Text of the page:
“Lilo & Stitch” gained recognition in 2002 as a heartwarming tale of a lonely human girl named Lilo and her dog-like alien named Stitch as they adventure in Hawaii.
Recently,The Hollywood Reporter announced that a live-action “Lilo & Stitch” film is in the works, 16 years after the original.
In anticipation of Disney’s live-action remake of the classic film, here are 17 surprising things about the original “Lilo & Stitch.”
Daveigh Chase was the voice of Lilo.
Fun fact: both “The Ring” and “Lilo & Stitch” were released the same year.
The estimated budget for the film was $US80 million.
The voice of Stitch was provided by the film’s director.
The multi-talented Chris Sanders wrote the script for “Lilo & Stitch,” directed the production, and even lent his voice to the character in the film.
The story was originally set in rural Kansas.
Initially, the writers wanted the film to take place in rural Kansas, where Stitch would be isolated from wreaking havoc on the things around him. Later, the setting was changed to Hawaii’s Kauai island.
“The very first pitch was about an alien in a forest somewhere and all of his interaction was with these woodland creatures who wanted nothing to do with him,” screenwriter Dean DeBlois told IGN.
The writers incorporated the idea of “ohana” after a trip to Kauai.
According to co-writer and co-director Dean DuBlois, a tour guide explained the idea of “ohana” to them and how the concept was an important part of the island’s lifestyle.
“It was always gonna be about family and this destructive force coming into a frail, crumbling family and just accelerating its destruction, but then being affected enough by the idea of a family that he could transform in the end. But it wasn’t until we went to Hawaii that we were exposed to the idea of ‘ohana’ and that’s something that the Hawaiian people carry around with them. It’s alive and present and it’s this all-embodying philosophy that if you live several islands away, you’re as much my brother and sister as my immediate brother and sister,” DuBlois told IGN.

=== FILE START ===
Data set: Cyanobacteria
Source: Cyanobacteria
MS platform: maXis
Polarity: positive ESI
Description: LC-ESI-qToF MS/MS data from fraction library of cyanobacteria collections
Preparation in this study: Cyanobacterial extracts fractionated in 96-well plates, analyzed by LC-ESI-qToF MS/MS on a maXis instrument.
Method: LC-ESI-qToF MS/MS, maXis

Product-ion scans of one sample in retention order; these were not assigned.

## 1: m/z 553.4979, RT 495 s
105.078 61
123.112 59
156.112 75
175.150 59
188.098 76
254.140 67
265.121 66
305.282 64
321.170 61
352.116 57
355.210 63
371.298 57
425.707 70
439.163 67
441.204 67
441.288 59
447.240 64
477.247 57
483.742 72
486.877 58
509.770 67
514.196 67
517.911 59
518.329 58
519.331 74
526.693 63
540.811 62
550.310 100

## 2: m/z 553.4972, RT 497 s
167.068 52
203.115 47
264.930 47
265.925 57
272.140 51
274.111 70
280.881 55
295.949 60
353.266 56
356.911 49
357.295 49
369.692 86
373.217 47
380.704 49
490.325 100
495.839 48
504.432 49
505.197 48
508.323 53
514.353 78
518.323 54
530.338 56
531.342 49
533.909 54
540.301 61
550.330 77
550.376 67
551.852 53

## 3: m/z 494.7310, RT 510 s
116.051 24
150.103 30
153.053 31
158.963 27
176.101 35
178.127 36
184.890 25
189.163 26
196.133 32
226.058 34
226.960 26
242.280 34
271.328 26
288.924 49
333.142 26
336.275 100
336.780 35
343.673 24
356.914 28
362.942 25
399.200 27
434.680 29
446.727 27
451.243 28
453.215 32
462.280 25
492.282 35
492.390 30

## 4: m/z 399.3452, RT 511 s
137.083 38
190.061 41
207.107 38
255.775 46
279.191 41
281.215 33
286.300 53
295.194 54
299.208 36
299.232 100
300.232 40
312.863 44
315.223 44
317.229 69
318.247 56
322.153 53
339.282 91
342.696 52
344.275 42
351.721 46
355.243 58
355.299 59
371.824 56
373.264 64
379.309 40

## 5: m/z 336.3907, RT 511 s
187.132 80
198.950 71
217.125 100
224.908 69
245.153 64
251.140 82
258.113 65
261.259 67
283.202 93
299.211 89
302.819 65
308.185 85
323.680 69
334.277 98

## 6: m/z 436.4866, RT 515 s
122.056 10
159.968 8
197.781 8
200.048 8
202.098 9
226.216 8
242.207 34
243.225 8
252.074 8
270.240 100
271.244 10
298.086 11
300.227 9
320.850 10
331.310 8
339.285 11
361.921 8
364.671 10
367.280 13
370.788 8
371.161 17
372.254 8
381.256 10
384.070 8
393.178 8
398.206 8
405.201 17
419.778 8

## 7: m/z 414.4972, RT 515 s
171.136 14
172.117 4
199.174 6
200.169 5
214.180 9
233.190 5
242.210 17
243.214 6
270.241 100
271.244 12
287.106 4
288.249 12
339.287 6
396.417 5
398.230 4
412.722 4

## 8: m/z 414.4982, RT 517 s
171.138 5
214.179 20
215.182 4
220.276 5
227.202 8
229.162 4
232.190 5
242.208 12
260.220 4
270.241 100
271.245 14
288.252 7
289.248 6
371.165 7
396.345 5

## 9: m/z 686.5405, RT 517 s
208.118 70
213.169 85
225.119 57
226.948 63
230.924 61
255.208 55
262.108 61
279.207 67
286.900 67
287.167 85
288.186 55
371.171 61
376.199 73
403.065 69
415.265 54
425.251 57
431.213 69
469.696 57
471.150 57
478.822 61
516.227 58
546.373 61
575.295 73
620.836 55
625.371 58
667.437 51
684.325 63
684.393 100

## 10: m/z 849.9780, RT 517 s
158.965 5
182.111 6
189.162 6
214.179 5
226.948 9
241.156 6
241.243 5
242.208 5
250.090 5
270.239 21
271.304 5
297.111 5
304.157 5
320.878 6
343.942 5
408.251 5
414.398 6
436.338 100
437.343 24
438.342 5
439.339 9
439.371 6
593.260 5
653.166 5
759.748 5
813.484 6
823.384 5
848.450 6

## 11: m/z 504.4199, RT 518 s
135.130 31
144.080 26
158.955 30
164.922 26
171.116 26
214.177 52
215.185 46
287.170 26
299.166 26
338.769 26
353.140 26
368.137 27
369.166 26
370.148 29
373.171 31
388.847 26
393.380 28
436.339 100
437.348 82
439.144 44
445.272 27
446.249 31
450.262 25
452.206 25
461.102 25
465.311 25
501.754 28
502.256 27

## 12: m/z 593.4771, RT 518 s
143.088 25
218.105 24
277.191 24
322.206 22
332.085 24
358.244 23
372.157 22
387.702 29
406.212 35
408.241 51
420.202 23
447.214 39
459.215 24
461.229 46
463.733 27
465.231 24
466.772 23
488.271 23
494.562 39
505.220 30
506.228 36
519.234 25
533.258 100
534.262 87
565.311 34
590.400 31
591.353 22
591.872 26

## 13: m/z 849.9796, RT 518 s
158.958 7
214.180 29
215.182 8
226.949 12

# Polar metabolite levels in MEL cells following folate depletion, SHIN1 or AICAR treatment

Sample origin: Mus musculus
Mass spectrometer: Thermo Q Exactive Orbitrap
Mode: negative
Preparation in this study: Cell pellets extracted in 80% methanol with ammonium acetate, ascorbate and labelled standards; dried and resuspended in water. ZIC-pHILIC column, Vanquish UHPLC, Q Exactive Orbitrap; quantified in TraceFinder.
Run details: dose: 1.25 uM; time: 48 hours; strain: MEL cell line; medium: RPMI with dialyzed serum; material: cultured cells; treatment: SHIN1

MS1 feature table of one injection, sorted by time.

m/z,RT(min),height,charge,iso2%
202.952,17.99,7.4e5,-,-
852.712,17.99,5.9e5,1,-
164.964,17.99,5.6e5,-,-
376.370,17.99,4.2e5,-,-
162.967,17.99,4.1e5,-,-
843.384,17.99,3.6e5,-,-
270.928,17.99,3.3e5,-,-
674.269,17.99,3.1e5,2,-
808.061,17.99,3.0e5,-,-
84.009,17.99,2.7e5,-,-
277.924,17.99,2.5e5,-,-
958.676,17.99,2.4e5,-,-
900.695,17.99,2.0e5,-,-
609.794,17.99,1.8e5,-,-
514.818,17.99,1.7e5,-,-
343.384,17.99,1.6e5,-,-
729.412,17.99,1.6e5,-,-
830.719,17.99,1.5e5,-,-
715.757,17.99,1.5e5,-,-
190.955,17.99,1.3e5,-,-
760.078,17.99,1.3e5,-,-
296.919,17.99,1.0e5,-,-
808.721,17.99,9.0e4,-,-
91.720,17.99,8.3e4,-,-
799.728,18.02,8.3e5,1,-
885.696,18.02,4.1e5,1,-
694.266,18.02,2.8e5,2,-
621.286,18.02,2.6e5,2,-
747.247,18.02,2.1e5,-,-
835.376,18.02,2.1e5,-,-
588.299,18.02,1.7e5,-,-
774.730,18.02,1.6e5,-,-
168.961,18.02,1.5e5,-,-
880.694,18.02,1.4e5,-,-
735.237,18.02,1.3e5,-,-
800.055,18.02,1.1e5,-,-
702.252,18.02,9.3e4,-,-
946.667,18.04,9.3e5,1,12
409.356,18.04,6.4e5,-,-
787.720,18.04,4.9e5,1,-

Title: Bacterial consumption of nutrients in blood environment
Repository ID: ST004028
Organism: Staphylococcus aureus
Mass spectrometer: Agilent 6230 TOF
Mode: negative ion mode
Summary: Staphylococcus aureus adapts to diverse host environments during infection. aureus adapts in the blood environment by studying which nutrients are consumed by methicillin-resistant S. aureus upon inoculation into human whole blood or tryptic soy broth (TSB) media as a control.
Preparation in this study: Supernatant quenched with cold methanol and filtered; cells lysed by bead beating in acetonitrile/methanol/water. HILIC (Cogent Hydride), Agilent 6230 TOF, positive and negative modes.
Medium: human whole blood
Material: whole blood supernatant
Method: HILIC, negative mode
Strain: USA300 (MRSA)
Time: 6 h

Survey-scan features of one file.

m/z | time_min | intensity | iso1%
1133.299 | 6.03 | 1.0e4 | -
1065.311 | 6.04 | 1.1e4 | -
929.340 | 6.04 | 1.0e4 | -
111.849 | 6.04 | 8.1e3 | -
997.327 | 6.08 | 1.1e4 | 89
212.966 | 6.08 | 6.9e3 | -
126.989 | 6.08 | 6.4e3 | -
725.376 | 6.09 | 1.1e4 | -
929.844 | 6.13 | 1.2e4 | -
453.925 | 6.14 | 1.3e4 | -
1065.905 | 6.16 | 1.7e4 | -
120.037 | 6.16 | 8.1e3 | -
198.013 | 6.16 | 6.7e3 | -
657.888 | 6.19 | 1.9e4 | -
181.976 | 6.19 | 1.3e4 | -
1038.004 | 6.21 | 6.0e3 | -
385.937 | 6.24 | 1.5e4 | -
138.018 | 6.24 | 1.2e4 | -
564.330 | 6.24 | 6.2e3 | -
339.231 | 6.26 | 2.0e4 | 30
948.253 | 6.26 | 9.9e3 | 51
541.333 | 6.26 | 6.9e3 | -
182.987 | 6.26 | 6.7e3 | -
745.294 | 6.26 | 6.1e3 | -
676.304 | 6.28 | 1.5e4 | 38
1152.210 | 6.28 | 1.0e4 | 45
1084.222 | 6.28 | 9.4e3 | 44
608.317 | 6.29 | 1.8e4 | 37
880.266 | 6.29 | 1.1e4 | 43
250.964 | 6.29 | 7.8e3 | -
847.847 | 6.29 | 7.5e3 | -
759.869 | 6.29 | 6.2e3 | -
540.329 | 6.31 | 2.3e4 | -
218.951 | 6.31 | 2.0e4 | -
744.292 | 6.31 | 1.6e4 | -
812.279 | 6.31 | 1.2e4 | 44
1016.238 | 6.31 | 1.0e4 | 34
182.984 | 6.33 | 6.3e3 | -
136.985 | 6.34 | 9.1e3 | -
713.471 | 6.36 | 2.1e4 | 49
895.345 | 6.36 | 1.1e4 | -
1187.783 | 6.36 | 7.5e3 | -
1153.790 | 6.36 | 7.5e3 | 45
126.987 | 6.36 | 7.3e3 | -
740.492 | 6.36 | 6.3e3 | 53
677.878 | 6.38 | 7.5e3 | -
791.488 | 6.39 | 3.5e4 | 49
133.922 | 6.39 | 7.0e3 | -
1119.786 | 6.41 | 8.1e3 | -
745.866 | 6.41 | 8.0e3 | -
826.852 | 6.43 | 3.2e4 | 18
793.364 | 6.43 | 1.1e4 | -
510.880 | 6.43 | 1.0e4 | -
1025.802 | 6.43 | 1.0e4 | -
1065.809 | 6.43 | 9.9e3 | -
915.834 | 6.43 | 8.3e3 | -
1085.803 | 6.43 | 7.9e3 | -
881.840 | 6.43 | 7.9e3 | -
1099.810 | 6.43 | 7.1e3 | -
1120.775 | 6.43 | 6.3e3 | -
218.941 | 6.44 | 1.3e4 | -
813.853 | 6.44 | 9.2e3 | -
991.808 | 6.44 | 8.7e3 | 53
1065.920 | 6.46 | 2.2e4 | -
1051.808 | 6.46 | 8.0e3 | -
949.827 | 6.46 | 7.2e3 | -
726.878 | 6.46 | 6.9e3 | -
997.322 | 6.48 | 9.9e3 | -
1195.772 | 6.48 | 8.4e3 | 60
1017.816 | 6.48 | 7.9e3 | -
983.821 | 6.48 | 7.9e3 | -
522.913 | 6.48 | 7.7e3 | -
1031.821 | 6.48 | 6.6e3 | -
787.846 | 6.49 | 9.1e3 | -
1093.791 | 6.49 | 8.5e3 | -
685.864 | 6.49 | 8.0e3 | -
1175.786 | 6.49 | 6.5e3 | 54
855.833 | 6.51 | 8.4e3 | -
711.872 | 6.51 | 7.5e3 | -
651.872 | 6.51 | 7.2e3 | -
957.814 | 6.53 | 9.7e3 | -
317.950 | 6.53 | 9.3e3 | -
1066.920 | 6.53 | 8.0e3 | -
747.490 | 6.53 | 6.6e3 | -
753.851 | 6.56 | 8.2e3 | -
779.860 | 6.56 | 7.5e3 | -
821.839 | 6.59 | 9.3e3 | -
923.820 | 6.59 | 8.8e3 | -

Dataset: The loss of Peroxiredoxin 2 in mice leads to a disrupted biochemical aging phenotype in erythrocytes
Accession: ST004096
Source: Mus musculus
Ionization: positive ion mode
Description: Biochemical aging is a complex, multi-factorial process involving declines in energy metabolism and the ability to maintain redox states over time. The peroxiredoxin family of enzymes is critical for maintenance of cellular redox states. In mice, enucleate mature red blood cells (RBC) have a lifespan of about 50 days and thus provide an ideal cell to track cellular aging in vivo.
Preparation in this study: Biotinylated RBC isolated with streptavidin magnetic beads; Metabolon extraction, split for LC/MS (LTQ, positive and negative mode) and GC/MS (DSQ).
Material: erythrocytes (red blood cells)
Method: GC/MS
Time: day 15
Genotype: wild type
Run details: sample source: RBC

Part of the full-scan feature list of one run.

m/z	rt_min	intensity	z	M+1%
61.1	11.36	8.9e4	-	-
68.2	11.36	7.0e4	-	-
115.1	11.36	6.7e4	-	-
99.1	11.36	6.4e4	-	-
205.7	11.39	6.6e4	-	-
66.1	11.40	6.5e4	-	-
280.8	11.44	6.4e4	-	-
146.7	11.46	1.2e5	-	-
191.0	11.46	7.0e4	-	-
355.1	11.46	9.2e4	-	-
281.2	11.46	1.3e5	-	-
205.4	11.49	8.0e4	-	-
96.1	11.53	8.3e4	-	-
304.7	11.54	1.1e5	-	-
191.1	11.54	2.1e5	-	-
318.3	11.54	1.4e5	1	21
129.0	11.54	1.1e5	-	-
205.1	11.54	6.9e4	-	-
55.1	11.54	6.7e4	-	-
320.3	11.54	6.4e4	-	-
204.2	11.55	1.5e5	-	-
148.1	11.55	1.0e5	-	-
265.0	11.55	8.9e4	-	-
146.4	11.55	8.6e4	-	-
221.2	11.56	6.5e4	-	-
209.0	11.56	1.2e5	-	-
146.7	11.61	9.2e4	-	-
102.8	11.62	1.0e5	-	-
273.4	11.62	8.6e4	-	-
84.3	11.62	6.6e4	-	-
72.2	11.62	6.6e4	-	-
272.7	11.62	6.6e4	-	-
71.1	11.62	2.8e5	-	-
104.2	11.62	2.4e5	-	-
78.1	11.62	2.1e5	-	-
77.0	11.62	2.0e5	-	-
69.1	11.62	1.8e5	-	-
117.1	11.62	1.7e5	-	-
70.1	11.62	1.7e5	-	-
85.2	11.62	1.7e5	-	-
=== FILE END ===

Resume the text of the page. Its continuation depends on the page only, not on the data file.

Some of the actors helped rewrite dialogue.
Carrere is a native Hawaiian and Lee was raised in the state.
After the 9/11 attacks, one scene was completely redone.
The scene with Stitch and Jumba flying a spaceship through Kauai to escape capture was completely redone after the 9/11 attacks. Originally, the scene shows the duo in a Boeing plane flying through the city center.
Pudge the fish was almost killed off.
Remember the cute fish that Lilo feeds at the beginning of the movie? Well, he was almost killed off in a scene where Lilo introduces him to Stitch.
Lilo and Nani have a last name.
According to Stitch’s dog licence at the shelter, Lilo and Nani’s last name is “Pelekai.”
CIA agent Cobra Bubbles was inspired by a “Pulp Fiction” character.
Fans of the film noticed that Rhames’ character in “Lilo & Stitch” was modelled after Wallace in the film.
There are a lot of hidden Mickeys in the film.
Throughout “Lilo & Stitch,” fans noticed many subtle references to Mickey. On YouTube, one fan found as many as 30 instances where Mickey appeared.
Both the directors make cameos in the film.
Did you spot Sanders and DeBlois running away from Stitch on the beach? Well,here it is.
Lilo & Stitch was first created in 1985.
Sanders first created Lilo & Stitch for a children’s book in 1985, according to “The Story Room: The Making of ‘Lilo & Stitch.'”
“Lilo & Stitch” was nominated for an Oscar.
Although they lost the Academy Award to “Spirited Away,” the film was nominated for Best Animated Film. Funnily enough, Daveigh Chase was the lead voice in both films.
There’s a nod to “Mulan” in the film.
Dumbo also makes an appearance.
Perhaps as a nod to the water-colour backgrounds, Dumbo makes an appearance in the film as a stuffed animal in Lilo’s room.
The licence plate of a fire truck in the film has a hidden meaning.
Listed on the licence of a fire truck in the film is “A113.” “A113” refers to a classroom number at the California Institute of Arts, where many master animators at Disney and Pixar learned their craft.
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